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The Sustainable Development Goals (SDGs) call for an integrated response, the kind that has defined Neglected Tropical Diseases (NTDs) efforts in the past decade. NTD interventions have the greatest relevance for SDG3, the health goal, where the focus on equity, and its commitment to reaching people in need of health services, wherever they may live and whatever their circumstances, is fundamentally aligned with the target of Universal Health Coverage. NTD interventions, however, also affect and are affected by many of the other development areas covered under the 2030 Agenda. Strategies such as mass drug administration or the programmatic integration of NTD and WASH activities (SDG6) are driven by effective global partnerships (SDG17). Intervention against the NTDs can also have an impact on poverty (SDG1) and hunger (SDG2), can improve education (SDG4), work and economic growth (SDG8), thereby reducing inequalities (SDG10). The community-led distribution of donated medicines to more than 1 billion people reinforces women’s empowerment (SDG5), logistics infrastructure (SDG9) and non-discrimination against disability (SDG16). Interventions to curb mosquito-borne NTDs contribute to the goals of urban sustainability (SDG11) and resilience to climate change (SDG13), while the safe use of insecticides supports the goal of sustainable ecosystems (SDG15). Although indirectly, interventions to control water- and animal-related NTDs can facilitate the goals of small-scale fishing (SDG14) and sustainable hydroelectricity and biofuels (SDG7). NTDs proliferate in less developed areas in countries across the income spectrum, areas where large numbers of people have little or no access to adequate health care, clean water, sanitation, housing, education, transport and information. This scoping review assesses how in this context, ending the epidemic of the NTDs can impact and improve our prospects of attaining the SDGs.
, 0001.

Transmitted by the Aedes mosquito, dengue affects more than 100 countries and is rapidly emerging as the leading vector-borne disease. There has been a 30-fold increase in the number of cases reported since 1960. The cost of the illness to the health system and to society at large is estimated at several billions of dollars annually. The health sector response has depended in large part on controlling mosquito populations during outbreaks. Recently, the first-ever dengue vaccine received regulatory approval for use in several countries. However, its roll-out and long-term impact still needs to be evaluated in the field. In this paper, we examine how the introduction of this vaccine might alter the investment case for sustained effort to control mosquitoes. To our knowledge, this is the first economic evaluation of mosquito control in the era of the dengue vaccine. We model the cost and effects of mosquito control in Brazil, Columbia, Malaysia, Mexico, the Philippines, and Thailand. We evaluate the cost-effectiveness of mosquito control in the presence of a vaccine that does not offer full protection to all individuals. Our results suggest that sustained mosquito control will continue to be cost-effective, even if roll-out of the current vaccine is highly targeted and low-cost. These results support current global policies and strategies for the prevention and control of dengue.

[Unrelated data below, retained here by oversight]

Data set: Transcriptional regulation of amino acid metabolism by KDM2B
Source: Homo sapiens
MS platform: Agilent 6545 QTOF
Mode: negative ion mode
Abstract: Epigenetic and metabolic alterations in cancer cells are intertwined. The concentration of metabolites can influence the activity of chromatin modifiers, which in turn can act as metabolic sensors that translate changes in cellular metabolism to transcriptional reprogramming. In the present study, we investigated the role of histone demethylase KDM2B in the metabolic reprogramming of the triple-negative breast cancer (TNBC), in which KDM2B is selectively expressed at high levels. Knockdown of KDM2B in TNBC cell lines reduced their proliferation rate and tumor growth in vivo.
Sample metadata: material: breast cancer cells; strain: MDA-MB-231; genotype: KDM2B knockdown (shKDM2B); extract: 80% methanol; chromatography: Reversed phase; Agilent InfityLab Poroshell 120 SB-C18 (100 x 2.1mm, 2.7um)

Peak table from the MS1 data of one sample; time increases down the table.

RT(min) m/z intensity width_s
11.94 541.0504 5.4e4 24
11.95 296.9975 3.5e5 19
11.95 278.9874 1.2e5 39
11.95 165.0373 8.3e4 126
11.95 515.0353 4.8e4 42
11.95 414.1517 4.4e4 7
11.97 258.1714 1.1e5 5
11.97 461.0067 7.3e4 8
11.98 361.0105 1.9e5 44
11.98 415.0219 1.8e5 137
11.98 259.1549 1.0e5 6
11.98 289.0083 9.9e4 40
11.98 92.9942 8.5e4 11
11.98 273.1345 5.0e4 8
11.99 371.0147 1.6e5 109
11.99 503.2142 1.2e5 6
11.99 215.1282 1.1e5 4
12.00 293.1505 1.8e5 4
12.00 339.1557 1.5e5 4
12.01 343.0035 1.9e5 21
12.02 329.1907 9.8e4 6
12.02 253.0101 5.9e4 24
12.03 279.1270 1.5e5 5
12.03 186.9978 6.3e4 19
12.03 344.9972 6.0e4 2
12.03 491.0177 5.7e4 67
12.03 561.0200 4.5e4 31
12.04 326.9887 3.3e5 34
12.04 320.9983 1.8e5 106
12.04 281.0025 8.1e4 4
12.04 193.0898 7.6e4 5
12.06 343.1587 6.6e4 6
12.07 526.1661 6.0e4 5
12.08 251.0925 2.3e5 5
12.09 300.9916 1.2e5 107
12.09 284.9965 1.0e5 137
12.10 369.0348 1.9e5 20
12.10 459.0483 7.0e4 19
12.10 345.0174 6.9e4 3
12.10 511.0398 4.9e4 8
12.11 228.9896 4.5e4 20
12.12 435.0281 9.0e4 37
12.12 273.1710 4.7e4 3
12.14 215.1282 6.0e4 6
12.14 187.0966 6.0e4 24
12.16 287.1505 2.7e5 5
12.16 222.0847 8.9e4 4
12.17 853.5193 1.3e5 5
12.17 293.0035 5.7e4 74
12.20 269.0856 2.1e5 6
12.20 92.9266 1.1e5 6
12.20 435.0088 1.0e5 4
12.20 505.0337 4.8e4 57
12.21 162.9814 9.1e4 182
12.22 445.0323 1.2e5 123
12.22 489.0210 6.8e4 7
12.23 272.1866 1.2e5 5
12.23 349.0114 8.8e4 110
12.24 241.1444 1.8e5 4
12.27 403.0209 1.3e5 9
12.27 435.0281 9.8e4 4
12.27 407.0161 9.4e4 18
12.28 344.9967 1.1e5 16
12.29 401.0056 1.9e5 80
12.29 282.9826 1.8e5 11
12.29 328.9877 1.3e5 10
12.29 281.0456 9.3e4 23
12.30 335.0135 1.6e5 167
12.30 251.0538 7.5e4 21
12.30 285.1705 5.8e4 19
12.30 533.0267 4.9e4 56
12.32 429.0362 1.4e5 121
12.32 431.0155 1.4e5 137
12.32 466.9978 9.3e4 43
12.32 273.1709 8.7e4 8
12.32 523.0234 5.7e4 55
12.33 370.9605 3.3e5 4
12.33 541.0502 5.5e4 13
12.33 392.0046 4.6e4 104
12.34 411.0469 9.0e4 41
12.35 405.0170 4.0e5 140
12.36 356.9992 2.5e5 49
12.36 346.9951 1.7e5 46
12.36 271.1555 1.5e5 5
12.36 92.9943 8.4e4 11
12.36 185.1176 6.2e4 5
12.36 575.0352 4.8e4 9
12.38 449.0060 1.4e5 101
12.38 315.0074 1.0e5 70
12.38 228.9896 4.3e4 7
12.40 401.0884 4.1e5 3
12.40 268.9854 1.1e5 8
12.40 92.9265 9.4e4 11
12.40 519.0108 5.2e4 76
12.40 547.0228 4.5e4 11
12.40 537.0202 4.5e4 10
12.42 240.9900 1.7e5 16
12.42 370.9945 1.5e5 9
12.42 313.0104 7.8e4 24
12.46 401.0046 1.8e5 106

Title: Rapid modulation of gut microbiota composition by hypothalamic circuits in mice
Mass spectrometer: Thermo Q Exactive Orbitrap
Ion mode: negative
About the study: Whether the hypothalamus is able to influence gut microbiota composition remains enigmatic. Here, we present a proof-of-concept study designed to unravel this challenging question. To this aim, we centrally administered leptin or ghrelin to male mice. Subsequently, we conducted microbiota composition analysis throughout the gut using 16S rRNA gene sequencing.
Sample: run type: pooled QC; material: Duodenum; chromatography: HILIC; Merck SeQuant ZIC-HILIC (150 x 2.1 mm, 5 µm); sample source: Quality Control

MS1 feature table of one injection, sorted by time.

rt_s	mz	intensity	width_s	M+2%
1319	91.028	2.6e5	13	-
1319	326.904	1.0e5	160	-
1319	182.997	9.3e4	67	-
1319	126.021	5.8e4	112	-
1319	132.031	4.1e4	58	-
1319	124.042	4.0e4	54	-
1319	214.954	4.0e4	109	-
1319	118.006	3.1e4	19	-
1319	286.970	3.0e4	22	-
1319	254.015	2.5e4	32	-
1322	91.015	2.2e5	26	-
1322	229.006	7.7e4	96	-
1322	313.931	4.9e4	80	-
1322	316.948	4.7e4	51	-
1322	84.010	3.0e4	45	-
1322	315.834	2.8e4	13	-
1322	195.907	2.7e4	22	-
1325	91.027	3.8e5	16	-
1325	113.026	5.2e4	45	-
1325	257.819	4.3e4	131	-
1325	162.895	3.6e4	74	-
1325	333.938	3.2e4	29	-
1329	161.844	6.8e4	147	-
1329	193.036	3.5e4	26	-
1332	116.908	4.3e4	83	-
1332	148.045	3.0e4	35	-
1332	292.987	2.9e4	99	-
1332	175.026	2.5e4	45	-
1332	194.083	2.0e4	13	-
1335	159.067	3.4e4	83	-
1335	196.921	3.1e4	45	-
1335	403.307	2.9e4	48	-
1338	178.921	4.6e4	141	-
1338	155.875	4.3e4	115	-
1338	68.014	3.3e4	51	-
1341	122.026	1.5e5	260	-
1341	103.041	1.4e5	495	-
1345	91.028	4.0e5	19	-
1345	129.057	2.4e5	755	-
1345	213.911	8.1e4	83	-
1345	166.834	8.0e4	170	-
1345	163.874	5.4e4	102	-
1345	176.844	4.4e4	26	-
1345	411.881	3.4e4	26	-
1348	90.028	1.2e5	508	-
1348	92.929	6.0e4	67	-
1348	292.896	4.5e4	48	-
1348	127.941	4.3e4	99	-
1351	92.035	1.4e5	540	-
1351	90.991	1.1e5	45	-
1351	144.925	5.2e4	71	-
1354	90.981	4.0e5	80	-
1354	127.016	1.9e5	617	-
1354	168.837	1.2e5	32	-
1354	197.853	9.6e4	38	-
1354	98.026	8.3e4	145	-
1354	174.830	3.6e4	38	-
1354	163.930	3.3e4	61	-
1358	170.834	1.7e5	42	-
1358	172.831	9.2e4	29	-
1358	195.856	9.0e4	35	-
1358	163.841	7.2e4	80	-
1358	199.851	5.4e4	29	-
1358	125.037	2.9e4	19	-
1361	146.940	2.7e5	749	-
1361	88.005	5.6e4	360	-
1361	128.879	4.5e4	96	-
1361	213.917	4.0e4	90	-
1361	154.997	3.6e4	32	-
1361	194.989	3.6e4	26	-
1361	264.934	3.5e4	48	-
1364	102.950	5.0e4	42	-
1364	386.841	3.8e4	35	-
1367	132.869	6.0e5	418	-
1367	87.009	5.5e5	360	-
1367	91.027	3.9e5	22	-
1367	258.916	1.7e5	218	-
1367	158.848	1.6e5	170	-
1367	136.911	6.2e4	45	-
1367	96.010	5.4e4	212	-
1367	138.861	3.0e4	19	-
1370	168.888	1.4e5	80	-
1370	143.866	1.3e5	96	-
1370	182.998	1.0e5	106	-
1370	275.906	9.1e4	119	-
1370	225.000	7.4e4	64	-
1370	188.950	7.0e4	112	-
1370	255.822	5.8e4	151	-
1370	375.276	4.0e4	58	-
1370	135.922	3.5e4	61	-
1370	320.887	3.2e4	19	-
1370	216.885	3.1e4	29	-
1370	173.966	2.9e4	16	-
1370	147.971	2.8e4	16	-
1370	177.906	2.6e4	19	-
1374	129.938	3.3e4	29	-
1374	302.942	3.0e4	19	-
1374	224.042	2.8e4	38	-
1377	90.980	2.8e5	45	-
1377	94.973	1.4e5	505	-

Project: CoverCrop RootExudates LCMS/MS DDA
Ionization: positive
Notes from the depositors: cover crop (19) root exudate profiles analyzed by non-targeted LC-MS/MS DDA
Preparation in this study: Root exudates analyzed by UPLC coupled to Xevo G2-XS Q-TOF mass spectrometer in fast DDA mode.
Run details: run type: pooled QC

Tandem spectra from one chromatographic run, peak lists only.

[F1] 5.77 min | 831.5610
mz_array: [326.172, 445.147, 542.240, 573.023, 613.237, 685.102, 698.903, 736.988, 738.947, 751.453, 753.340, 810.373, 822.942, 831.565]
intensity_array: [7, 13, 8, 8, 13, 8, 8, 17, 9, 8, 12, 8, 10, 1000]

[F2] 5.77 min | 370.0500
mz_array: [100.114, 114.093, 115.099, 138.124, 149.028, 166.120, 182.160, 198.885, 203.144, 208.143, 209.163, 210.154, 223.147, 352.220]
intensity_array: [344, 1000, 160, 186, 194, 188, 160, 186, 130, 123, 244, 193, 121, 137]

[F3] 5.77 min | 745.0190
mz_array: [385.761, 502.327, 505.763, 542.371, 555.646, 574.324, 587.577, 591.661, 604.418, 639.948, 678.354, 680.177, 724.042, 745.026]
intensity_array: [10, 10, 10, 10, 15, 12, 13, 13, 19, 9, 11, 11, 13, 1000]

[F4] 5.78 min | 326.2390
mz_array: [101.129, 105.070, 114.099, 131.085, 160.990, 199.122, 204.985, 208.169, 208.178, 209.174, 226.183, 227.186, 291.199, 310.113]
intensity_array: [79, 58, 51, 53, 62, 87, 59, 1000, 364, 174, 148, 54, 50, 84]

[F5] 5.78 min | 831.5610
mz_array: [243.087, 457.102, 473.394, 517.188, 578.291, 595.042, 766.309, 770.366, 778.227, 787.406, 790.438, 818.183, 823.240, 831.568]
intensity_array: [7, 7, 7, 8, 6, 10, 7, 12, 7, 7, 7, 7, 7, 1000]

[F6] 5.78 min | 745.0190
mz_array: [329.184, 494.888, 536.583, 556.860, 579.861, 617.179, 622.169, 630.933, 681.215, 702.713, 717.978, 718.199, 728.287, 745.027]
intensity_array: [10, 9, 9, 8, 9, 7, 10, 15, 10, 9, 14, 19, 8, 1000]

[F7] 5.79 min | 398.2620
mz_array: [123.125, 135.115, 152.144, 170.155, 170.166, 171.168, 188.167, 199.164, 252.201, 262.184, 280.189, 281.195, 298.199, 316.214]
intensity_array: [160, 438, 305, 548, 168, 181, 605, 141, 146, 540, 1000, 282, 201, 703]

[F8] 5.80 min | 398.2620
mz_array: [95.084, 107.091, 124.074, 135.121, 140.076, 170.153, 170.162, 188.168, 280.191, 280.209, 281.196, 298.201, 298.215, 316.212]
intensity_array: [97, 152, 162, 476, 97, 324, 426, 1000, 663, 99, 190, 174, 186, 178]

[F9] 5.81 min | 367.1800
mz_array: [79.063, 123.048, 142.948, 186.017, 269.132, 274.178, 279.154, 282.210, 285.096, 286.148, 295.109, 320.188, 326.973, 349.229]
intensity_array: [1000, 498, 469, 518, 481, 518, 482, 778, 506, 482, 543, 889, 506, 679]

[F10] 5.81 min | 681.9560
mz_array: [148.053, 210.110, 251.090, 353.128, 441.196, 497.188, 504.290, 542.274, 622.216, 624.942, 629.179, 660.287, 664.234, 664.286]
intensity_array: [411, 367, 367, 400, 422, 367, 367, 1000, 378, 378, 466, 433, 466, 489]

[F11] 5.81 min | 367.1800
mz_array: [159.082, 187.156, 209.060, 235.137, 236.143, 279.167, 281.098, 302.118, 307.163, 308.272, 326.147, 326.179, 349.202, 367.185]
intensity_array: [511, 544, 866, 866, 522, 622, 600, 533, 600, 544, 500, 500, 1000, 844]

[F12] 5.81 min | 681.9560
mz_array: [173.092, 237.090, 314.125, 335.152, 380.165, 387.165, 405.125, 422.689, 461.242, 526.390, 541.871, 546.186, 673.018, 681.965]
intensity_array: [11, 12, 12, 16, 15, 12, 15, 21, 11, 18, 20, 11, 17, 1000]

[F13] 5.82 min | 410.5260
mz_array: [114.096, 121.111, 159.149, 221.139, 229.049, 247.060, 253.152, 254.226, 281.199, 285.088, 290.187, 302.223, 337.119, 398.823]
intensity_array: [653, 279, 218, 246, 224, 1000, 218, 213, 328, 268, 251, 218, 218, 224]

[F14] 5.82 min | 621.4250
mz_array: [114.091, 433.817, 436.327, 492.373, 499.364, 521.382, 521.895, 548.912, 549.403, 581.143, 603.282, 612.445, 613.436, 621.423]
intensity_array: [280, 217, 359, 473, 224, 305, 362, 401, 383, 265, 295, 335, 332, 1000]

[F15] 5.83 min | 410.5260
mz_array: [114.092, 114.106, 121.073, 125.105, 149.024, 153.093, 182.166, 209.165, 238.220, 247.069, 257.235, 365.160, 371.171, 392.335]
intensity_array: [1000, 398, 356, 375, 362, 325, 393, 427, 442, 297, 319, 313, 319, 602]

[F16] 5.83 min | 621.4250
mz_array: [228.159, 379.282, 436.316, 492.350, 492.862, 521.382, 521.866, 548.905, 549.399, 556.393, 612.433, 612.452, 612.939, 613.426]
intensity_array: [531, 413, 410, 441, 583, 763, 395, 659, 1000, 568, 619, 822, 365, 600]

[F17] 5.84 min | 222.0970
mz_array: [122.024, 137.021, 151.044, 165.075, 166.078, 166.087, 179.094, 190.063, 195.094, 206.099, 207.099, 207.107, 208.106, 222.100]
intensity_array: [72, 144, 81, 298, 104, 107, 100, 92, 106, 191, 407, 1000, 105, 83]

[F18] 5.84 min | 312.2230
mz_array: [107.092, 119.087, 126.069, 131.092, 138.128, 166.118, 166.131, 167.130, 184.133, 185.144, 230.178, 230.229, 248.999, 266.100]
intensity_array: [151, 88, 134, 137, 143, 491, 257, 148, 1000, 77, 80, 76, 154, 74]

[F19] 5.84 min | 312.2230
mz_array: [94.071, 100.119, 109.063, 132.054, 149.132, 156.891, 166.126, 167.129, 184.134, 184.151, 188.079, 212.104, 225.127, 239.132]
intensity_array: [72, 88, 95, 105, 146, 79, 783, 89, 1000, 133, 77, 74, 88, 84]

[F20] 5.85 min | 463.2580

In PLoS Negl Trop Dis, 0001.